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Bruce Cass, Noted Wine Educator, Author and Innovator Has Died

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Bruce Cass mug shot PicmonkeyBruce Cass photo courtesy Jancis Robinson Purple Pages

TASTE News Service, October 5, 2016 – The wine industry has lost a luminary with the passing of noted author, writer, teacher and tireless advocate of all things vinous, Bruce Cass. Cass died of natural causes at his home in the Sierra Foothills on September 20, 2016. Achieving national acclaim as co-author of The Oxford Companion to the Wines of North America published in 2000, Bruce was a perpetual student and an unforgettable teacher. He reveled in the exploration of Californian terroir in recent years, taking his motorcycle on the backroads and byways of the various American Viticultural Areas.

Born in Minnesota on February 16, 1948, Bruce’s family moved to Menlo Park and later Whittier, CA where he attended La Serna High School. His force of personality, wit and humor made him a memorable figure while attending Stanford University where he graduated in 1969 with a degree in Psychology.   He won a varsity letter as a member of the football team. He played as wide receiver and tight end for a squad led by Jim Plunkett- the 1970 Heisman trophy winner. He averaged 14 yards per catch during the 1968 season.

Early on in his career, Bruce was drawn to wine and was among the first, as he was in so many cases, to formally launch a wine education company, dubbed Wine Associates. He taught wine classes at Stanford, University of California Medical Center and University of California Berkeley.   As the nascent California wine industry became more established in the early 1970s, he was called upon by the Wine Institute of California, the trade association to the industry, to create the Wine on Campus curriculum. Additionaly he was one of the west coast founders of the bi-coastal team who created the Society of Wine Educators.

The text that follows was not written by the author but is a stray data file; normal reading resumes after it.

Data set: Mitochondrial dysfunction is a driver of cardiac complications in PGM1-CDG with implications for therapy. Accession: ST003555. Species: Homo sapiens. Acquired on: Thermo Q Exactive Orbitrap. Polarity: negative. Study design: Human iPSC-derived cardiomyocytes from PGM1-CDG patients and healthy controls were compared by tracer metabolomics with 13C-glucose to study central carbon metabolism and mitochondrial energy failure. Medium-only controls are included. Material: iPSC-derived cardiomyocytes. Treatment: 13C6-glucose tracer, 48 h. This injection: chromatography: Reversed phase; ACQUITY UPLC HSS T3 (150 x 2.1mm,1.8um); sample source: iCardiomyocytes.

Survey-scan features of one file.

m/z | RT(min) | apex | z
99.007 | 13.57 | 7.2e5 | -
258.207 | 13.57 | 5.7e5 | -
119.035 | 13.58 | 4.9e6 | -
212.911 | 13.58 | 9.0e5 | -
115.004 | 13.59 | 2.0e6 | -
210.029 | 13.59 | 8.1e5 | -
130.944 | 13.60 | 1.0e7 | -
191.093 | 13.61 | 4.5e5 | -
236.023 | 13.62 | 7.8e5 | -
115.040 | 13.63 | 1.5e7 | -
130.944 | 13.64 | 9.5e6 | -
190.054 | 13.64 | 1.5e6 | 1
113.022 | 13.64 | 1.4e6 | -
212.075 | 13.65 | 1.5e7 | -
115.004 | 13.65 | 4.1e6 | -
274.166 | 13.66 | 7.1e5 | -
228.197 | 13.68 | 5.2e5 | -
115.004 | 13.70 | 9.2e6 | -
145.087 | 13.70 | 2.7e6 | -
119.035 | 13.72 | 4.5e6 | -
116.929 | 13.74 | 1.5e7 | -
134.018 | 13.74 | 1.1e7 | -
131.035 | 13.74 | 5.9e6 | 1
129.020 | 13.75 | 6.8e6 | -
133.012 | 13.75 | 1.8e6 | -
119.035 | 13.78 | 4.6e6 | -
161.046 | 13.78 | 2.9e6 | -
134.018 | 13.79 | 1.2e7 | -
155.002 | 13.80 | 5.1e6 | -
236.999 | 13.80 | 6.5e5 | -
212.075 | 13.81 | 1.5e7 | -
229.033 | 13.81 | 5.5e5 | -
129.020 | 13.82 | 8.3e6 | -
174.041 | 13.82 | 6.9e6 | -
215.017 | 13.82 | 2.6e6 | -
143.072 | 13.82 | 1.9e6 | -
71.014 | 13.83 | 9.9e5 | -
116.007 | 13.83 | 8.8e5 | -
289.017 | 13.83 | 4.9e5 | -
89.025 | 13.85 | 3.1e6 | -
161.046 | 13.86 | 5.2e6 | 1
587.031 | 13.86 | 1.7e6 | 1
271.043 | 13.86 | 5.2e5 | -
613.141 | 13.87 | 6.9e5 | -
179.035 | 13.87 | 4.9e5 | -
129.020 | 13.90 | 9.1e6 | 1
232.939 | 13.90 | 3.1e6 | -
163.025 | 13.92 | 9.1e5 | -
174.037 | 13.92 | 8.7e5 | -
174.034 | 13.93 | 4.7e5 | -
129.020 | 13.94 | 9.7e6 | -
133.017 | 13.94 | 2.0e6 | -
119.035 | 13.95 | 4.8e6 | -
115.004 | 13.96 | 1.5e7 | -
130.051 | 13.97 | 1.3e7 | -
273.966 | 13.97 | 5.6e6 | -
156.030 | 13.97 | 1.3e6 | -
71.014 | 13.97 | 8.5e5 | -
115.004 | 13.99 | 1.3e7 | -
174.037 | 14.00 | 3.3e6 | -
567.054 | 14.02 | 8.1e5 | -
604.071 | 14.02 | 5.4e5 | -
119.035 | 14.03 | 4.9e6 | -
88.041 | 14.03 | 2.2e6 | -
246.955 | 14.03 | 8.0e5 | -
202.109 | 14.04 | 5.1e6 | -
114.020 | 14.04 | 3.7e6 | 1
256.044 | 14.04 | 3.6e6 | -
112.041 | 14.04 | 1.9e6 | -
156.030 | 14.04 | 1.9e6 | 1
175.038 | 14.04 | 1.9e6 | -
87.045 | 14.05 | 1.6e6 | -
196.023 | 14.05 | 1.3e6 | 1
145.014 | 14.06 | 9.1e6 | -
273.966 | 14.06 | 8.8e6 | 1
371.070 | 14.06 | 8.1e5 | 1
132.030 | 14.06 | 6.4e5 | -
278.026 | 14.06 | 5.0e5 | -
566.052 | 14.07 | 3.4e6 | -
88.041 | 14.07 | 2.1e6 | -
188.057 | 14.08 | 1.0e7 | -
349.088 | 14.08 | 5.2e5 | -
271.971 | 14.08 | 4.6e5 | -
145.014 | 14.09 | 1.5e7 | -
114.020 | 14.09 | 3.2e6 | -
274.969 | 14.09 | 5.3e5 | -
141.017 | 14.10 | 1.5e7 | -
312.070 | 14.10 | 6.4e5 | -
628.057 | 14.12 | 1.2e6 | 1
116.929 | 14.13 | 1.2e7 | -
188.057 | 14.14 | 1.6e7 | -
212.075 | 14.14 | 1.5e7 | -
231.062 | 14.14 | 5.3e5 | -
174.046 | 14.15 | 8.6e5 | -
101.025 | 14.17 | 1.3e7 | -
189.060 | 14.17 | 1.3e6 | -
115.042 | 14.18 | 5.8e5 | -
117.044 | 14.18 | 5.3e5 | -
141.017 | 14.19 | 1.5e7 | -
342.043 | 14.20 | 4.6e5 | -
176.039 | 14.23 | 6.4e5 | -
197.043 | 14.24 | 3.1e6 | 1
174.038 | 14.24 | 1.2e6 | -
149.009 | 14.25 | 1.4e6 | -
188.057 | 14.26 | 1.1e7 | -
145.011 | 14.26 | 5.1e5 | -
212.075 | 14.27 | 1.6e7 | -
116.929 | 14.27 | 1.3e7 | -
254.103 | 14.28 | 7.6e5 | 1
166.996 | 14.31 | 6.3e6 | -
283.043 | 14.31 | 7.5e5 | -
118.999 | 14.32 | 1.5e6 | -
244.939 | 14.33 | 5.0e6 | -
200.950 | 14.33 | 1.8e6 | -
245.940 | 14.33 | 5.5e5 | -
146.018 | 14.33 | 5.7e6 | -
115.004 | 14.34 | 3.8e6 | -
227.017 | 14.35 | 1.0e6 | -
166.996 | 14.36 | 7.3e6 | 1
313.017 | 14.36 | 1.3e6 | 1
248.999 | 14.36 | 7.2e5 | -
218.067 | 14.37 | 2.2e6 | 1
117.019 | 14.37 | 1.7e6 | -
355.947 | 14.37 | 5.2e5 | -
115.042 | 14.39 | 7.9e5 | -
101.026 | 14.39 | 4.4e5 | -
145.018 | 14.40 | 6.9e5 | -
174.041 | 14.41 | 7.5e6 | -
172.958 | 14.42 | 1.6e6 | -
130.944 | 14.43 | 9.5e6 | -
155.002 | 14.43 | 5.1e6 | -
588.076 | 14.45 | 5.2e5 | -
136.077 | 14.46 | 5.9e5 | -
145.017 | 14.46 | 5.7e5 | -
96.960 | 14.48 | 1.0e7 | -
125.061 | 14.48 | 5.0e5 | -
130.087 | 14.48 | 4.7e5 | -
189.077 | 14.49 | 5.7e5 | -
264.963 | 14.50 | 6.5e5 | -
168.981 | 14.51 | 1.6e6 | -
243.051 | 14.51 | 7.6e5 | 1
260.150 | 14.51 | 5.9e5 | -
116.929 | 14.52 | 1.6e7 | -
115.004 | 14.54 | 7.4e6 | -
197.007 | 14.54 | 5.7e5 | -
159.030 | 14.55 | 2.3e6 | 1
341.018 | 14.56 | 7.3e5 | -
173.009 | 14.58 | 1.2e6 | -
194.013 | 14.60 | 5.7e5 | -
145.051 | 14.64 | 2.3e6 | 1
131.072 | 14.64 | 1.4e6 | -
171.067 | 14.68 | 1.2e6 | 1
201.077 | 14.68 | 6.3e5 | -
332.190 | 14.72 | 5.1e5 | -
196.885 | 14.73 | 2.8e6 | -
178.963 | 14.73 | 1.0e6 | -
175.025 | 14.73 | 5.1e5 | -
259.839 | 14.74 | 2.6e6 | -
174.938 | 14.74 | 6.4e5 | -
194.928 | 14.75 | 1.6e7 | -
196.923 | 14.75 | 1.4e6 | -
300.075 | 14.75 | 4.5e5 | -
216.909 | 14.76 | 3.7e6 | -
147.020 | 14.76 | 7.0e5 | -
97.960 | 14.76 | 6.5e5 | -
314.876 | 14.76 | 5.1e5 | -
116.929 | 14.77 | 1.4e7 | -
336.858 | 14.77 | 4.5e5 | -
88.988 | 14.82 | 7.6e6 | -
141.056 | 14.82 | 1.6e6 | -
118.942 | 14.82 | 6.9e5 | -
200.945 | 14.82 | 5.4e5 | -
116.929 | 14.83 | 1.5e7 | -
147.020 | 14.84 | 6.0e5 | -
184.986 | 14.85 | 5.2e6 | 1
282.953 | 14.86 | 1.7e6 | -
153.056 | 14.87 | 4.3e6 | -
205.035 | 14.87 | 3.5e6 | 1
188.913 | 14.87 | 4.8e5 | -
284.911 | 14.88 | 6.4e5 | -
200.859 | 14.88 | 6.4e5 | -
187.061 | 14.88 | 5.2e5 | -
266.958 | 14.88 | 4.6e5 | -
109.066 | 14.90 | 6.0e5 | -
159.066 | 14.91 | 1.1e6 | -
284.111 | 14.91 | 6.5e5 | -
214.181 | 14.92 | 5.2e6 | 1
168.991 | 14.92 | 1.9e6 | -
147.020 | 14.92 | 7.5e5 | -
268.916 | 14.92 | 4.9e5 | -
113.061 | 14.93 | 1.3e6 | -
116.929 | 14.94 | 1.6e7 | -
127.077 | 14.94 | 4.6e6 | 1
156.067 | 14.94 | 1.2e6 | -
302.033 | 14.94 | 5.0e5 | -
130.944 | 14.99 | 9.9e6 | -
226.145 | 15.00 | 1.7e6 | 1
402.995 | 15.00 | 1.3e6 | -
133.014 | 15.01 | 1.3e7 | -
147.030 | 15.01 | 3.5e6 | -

His deep passion for knowledge and fine acumen with the esoteric led him to initially publish The Winewright’s Register in 1985, considered to be a formational book for small wineries in California who were advancing their understanding of viticulture and enology.   Quickly, he became a regular expert on the wines of North America being tapped by the likes of both Jancis Robinson as well as James Halliday to be the Managing Editor of 1993 James Beard Award winning book, The Wine Atlas of California.

A tireless student of wine, Bruce often traveled outside California to satisfy his thirst for knowledge.   His travels included working crush in the Yarra Valley at Coldstream Hills, to exploring the little known but emerging region of South Africa from a wine production standpoint long before it became known on a global stage.   His taste for the foreign and unexplored was also satisfied by jaunts to Uruguay, Chile Argentina, New Zealand and much of Europe.

After many years of calling San Francisco, CA home, ever the vanguard explorer, Bruce moved to the Sierra Foothills to tend his garden, immerse himself in the region’s wine life and continued with his teachings both there and in the Bay Area.

Jancis Robinson who wrote of his passing in her Purple Pages over the weekend, http://www.jancisrobinson.com/articles/farewell-bruce-cass reminisced about working with Bruce on the Oxford Companion in 1999 stating “All of us contributors to the North American book were gathered by Bruce to discuss wine and show examples from all over the continent. It was typical of him to insist on this collegiate approach. He always had ideas of how to change the world for the better.”

Bruce is survived by his sister, Janet Cass-Baxter and two nephews, Evan and Cameron Baxter. A memorial service is being planned for him in Northern California wine country later this fall.

 

Editor’s note:  Bruce and I met when we were seated at the same luncheon table for a winery event some years ago in San Francisco. After a while we had one of those, “Don’t I know you from somewhere else?” moments. Eventually we discovered that we had, indeed, met in another context. When I was playing in the forward pack of the Sacramento Capitols Rugby Club in the 1970s, Bruce was performing similar duties for our occasional opponent, the formidable San Francisco team called the XOs. Though I don’t remember whose wine were drinking that day, it went down easily and the balance of our meal was more pleasant for the banter about a time when we both were younger. I’m sorry our paths didn’t cross more frequently in the world of wine.    

                                          --Dan Clarke